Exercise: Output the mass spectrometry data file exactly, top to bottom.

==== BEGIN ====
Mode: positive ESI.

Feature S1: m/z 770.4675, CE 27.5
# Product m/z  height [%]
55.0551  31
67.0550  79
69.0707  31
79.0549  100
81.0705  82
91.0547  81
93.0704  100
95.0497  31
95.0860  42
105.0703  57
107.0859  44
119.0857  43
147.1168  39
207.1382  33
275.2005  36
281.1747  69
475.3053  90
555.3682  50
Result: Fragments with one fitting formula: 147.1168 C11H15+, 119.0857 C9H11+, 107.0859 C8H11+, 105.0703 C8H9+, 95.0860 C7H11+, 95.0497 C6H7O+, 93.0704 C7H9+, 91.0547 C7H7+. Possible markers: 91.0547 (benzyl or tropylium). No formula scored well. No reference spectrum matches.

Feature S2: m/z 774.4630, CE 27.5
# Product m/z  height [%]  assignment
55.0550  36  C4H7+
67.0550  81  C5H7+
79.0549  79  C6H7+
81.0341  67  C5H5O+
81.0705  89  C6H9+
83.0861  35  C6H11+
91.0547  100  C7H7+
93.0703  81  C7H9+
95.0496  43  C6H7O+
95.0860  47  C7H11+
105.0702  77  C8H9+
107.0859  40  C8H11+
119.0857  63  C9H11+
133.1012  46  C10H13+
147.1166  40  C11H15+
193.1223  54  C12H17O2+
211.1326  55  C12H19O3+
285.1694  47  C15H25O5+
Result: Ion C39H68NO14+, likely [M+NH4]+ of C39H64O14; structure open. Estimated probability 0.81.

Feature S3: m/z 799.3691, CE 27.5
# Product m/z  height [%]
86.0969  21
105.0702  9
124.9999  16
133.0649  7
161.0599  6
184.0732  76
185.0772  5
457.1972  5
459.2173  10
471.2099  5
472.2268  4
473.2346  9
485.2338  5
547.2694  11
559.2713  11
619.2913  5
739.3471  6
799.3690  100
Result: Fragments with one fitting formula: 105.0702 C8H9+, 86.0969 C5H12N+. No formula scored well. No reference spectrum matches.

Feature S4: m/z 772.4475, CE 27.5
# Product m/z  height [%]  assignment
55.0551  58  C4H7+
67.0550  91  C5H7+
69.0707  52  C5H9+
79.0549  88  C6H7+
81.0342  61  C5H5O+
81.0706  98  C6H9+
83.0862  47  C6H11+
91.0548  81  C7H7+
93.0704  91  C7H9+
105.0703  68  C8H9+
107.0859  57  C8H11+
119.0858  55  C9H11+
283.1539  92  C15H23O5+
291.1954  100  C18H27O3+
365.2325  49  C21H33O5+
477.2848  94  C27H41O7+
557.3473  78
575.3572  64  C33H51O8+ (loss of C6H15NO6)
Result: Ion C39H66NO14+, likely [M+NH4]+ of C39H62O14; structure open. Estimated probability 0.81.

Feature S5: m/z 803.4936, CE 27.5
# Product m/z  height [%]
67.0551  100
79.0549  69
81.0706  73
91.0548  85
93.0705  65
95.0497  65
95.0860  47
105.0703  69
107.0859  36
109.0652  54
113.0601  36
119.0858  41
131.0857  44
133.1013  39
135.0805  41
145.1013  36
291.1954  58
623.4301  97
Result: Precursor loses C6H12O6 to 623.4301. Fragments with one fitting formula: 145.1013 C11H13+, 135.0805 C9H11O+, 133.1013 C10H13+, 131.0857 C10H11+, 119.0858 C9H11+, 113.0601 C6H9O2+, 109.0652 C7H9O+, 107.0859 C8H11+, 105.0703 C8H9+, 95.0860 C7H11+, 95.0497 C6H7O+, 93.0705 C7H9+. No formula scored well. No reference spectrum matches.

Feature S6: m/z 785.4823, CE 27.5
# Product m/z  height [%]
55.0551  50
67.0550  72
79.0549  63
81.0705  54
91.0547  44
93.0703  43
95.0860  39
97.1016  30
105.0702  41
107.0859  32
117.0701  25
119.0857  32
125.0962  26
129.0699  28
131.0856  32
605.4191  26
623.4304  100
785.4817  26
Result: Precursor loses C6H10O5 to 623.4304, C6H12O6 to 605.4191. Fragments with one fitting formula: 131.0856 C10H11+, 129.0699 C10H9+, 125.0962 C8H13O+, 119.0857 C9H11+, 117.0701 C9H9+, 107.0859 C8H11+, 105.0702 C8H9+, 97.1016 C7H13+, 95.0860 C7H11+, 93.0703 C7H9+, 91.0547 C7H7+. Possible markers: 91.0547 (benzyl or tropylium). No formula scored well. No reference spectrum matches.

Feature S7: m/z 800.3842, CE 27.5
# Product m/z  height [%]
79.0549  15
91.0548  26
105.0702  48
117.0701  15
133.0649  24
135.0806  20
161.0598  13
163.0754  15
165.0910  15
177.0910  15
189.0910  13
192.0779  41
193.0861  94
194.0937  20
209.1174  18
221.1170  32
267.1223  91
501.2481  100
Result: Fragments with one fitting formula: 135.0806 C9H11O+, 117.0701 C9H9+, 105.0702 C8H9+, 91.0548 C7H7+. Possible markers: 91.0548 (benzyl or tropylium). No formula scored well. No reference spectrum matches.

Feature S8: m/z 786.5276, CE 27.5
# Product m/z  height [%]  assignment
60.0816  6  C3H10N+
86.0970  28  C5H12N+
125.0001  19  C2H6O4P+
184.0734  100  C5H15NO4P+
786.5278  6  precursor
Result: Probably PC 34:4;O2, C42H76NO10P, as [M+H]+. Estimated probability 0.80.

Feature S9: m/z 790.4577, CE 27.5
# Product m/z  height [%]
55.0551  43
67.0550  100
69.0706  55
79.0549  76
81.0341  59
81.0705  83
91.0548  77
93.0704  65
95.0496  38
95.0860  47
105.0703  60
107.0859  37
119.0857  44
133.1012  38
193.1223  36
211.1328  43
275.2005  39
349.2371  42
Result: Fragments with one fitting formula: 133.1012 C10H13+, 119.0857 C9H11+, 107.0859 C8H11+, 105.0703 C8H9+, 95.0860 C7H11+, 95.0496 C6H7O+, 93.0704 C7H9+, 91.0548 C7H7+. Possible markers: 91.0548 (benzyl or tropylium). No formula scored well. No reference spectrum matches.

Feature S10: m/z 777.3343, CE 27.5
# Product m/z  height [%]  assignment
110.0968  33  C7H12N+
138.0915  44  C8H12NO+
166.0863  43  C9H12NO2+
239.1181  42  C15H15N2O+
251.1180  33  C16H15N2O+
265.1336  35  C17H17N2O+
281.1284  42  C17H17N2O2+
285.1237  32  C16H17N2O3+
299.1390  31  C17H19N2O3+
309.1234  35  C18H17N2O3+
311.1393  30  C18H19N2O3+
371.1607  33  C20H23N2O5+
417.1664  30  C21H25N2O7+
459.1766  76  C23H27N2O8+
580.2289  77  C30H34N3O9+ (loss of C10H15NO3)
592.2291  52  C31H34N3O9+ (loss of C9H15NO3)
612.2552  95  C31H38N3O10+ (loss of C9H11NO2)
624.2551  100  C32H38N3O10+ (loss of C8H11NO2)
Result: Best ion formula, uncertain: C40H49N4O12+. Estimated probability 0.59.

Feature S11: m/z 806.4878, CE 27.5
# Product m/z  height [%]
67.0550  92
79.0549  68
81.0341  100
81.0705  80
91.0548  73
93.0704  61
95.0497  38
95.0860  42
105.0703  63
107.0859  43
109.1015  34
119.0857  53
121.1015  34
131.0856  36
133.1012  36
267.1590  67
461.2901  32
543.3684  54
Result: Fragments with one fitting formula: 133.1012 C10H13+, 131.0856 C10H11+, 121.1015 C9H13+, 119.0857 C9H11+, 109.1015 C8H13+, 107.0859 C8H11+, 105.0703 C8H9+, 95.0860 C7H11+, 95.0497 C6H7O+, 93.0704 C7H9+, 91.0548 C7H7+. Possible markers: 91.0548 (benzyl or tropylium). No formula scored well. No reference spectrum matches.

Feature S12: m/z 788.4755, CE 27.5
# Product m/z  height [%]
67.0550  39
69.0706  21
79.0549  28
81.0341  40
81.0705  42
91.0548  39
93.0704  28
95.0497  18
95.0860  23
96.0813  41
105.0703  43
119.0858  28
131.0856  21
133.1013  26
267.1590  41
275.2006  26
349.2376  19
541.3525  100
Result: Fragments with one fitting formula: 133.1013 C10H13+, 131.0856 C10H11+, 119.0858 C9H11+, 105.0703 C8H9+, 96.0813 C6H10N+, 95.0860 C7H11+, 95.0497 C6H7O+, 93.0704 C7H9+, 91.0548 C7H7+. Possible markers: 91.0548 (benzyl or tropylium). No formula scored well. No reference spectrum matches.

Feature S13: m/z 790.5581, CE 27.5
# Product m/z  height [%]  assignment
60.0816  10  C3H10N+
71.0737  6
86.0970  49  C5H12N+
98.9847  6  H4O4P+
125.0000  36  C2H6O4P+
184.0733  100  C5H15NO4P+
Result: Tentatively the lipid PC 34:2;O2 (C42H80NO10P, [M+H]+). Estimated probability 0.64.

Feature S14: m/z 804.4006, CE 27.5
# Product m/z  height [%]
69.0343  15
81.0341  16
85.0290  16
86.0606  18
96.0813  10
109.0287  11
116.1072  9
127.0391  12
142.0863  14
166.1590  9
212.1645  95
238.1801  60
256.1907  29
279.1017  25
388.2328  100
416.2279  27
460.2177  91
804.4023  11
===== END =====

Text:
Mode: positive ESI.

Feature S1: m/z 770.4675, CE 27.5
# Product m/z  height [%]
55.0551  31
67.0550  79
69.0707  31
79.0549  100
81.0705  82
91.0547  81
93.0704  100
95.0497  31
95.0860  42
105.0703  57
107.0859  44
119.0857  43
147.1168  39
207.1382  33
275.2005  36
281.1747  69
475.3053  90
555.3682  50
Result: Fragments with one fitting formula: 147.1168 C11H15+, 119.0857 C9H11+, 107.0859 C8H11+, 105.0703 C8H9+, 95.0860 C7H11+, 95.0497 C6H7O+, 93.0704 C7H9+, 91.0547 C7H7+. Possible markers: 91.0547 (benzyl or tropylium). No formula scored well. No reference spectrum matches.

Feature S2: m/z 774.4630, CE 27.5
# Product m/z  height [%]  assignment
55.0550  36  C4H7+
67.0550  81  C5H7+
79.0549  79  C6H7+
81.0341  67  C5H5O+
81.0705  89  C6H9+
83.0861  35  C6H11+
91.0547  100  C7H7+
93.0703  81  C7H9+
95.0496  43  C6H7O+
95.0860  47  C7H11+
105.0702  77  C8H9+
107.0859  40  C8H11+
119.0857  63  C9H11+
133.1012  46  C10H13+
147.1166  40  C11H15+
193.1223  54  C12H17O2+
211.1326  55  C12H19O3+
285.1694  47  C15H25O5+
Result: Ion C39H68NO14+, likely [M+NH4]+ of C39H64O14; structure open. Estimated probability 0.81.

Feature S3: m/z 799.3691, CE 27.5
# Product m/z  height [%]
86.0969  21
105.0702  9
124.9999  16
133.0649  7
161.0599  6
184.0732  76
185.0772  5
457.1972  5
459.2173  10
471.2099  5
472.2268  4
473.2346  9
485.2338  5
547.2694  11
559.2713  11
619.2913  5
739.3471  6
799.3690  100
Result: Fragments with one fitting formula: 105.0702 C8H9+, 86.0969 C5H12N+. No formula scored well. No reference spectrum matches.

Feature S4: m/z 772.4475, CE 27.5
# Product m/z  height [%]  assignment
55.0551  58  C4H7+
67.0550  91  C5H7+
69.0707  52  C5H9+
79.0549  88  C6H7+
81.0342  61  C5H5O+
81.0706  98  C6H9+
83.0862  47  C6H11+
91.0548  81  C7H7+
93.0704  91  C7H9+
105.0703  68  C8H9+
107.0859  57  C8H11+
119.0858  55  C9H11+
283.1539  92  C15H23O5+
291.1954  100  C18H27O3+
365.2325  49  C21H33O5+
477.2848  94  C27H41O7+
557.3473  78
575.3572  64  C33H51O8+ (loss of C6H15NO6)
Result: Ion C39H66NO14+, likely [M+NH4]+ of C39H62O14; structure open. Estimated probability 0.81.

Feature S5: m/z 803.4936, CE 27.5
# Product m/z  height [%]
67.0551  100
79.0549  69
81.0706  73
91.0548  85
93.0705  65
95.0497  65
95.0860  47
105.0703  69
107.0859  36
109.0652  54
113.0601  36
119.0858  41
131.0857  44
133.1013  39
135.0805  41
145.1013  36
291.1954  58
623.4301  97
Result: Precursor loses C6H12O6 to 623.4301. Fragments with one fitting formula: 145.1013 C11H13+, 135.0805 C9H11O+, 133.1013 C10H13+, 131.0857 C10H11+, 119.0858 C9H11+, 113.0601 C6H9O2+, 109.0652 C7H9O+, 107.0859 C8H11+, 105.0703 C8H9+, 95.0860 C7H11+, 95.0497 C6H7O+, 93.0705 C7H9+. No formula scored well. No reference spectrum matches.

Feature S6: m/z 785.4823, CE 27.5
# Product m/z  height [%]
55.0551  50
67.0550  72
79.0549  63
81.0705  54
91.0547  44
93.0703  43
95.0860  39
97.1016  30
105.0702  41
107.0859  32
117.0701  25
119.0857  32
125.0962  26
129.0699  28
131.0856  32
605.4191  26
623.4304  100
785.4817  26
Result: Precursor loses C6H10O5 to 623.4304, C6H12O6 to 605.4191. Fragments with one fitting formula: 131.0856 C10H11+, 129.0699 C10H9+, 125.0962 C8H13O+, 119.0857 C9H11+, 117.0701 C9H9+, 107.0859 C8H11+, 105.0702 C8H9+, 97.1016 C7H13+, 95.0860 C7H11+, 93.0703 C7H9+, 91.0547 C7H7+. Possible markers: 91.0547 (benzyl or tropylium). No formula scored well. No reference spectrum matches.

Feature S7: m/z 800.3842, CE 27.5
# Product m/z  height [%]
79.0549  15
91.0548  26
105.0702  48
117.0701  15
133.0649  24
135.0806  20
161.0598  13
163.0754  15
165.0910  15
177.0910  15
189.0910  13
192.0779  41
193.0861  94
194.0937  20
209.1174  18
221.1170  32
267.1223  91
501.2481  100
Result: Fragments with one fitting formula: 135.0806 C9H11O+, 117.0701 C9H9+, 105.0702 C8H9+, 91.0548 C7H7+. Possible markers: 91.0548 (benzyl or tropylium). No formula scored well. No reference spectrum matches.

Feature S8: m/z 786.5276, CE 27.5
# Product m/z  height [%]  assignment
60.0816  6  C3H10N+
86.0970  28  C5H12N+
125.0001  19  C2H6O4P+
184.0734  100  C5H15NO4P+
786.5278  6  precursor
Result: Probably PC 34:4;O2, C42H76NO10P, as [M+H]+. Estimated probability 0.80.

Feature S9: m/z 790.4577, CE 27.5
# Product m/z  height [%]
55.0551  43
67.0550  100
69.0706  55
79.0549  76
81.0341  59
81.0705  83
91.0548  77
93.0704  65
95.0496  38
95.0860  47
105.0703  60
107.0859  37
119.0857  44
133.1012  38
193.1223  36
211.1328  43
275.2005  39
349.2371  42
Result: Fragments with one fitting formula: 133.1012 C10H13+, 119.0857 C9H11+, 107.0859 C8H11+, 105.0703 C8H9+, 95.0860 C7H11+, 95.0496 C6H7O+, 93.0704 C7H9+, 91.0548 C7H7+. Possible markers: 91.0548 (benzyl or tropylium). No formula scored well. No reference spectrum matches.

Feature S10: m/z 777.3343, CE 27.5
# Product m/z  height [%]  assignment
110.0968  33  C7H12N+
138.0915  44  C8H12NO+
166.0863  43  C9H12NO2+
239.1181  42  C15H15N2O+
251.1180  33  C16H15N2O+
265.1336  35  C17H17N2O+
281.1284  42  C17H17N2O2+
285.1237  32  C16H17N2O3+
299.1390  31  C17H19N2O3+
309.1234  35  C18H17N2O3+
311.1393  30  C18H19N2O3+
371.1607  33  C20H23N2O5+
417.1664  30  C21H25N2O7+
459.1766  76  C23H27N2O8+
580.2289  77  C30H34N3O9+ (loss of C10H15NO3)
592.2291  52  C31H34N3O9+ (loss of C9H15NO3)
612.2552  95  C31H38N3O10+ (loss of C9H11NO2)
624.2551  100  C32H38N3O10+ (loss of C8H11NO2)
Result: Best ion formula, uncertain: C40H49N4O12+. Estimated probability 0.59.

Feature S11: m/z 806.4878, CE 27.5
# Product m/z  height [%]
67.0550  92
79.0549  68
81.0341  100
81.0705  80
91.0548  73
93.0704  61
95.0497  38
95.0860  42
105.0703  63
107.0859  43
109.1015  34
119.0857  53
121.1015  34
131.0856  36
133.1012  36
267.1590  67
461.2901  32
543.3684  54
Result: Fragments with one fitting formula: 133.1012 C10H13+, 131.0856 C10H11+, 121.1015 C9H13+, 119.0857 C9H11+, 109.1015 C8H13+, 107.0859 C8H11+, 105.0703 C8H9+, 95.0860 C7H11+, 95.0497 C6H7O+, 93.0704 C7H9+, 91.0548 C7H7+. Possible markers: 91.0548 (benzyl or tropylium). No formula scored well. No reference spectrum matches.

Feature S12: m/z 788.4755, CE 27.5
# Product m/z  height [%]
67.0550  39
69.0706  21
79.0549  28
81.0341  40
81.0705  42
91.0548  39
93.0704  28
95.0497  18
95.0860  23
96.0813  41
105.0703  43
119.0858  28
131.0856  21
133.1013  26
267.1590  41
275.2006  26
349.2376  19
541.3525  100
Result: Fragments with one fitting formula: 133.1013 C10H13+, 131.0856 C10H11+, 119.0858 C9H11+, 105.0703 C8H9+, 96.0813 C6H10N+, 95.0860 C7H11+, 95.0497 C6H7O+, 93.0704 C7H9+, 91.0548 C7H7+. Possible markers: 91.0548 (benzyl or tropylium). No formula scored well. No reference spectrum matches.

Feature S13: m/z 790.5581, CE 27.5
# Product m/z  height [%]  assignment
60.0816  10  C3H10N+
71.0737  6
86.0970  49  C5H12N+
98.9847  6  H4O4P+
125.0000  36  C2H6O4P+
184.0733  100  C5H15NO4P+
Result: Tentatively the lipid PC 34:2;O2 (C42H80NO10P, [M+H]+). Estimated probability 0.64.

Feature S14: m/z 804.4006, CE 27.5
# Product m/z  height [%]
69.0343  15
81.0341  16
85.0290  16
86.0606  18
96.0813  10
109.0287  11
116.1072  9
127.0391  12
142.0863  14
166.1590  9
212.1645  95
238.1801  60
256.1907  29
279.1017  25
388.2328  100
416.2279  27
460.2177  91
804.4023  11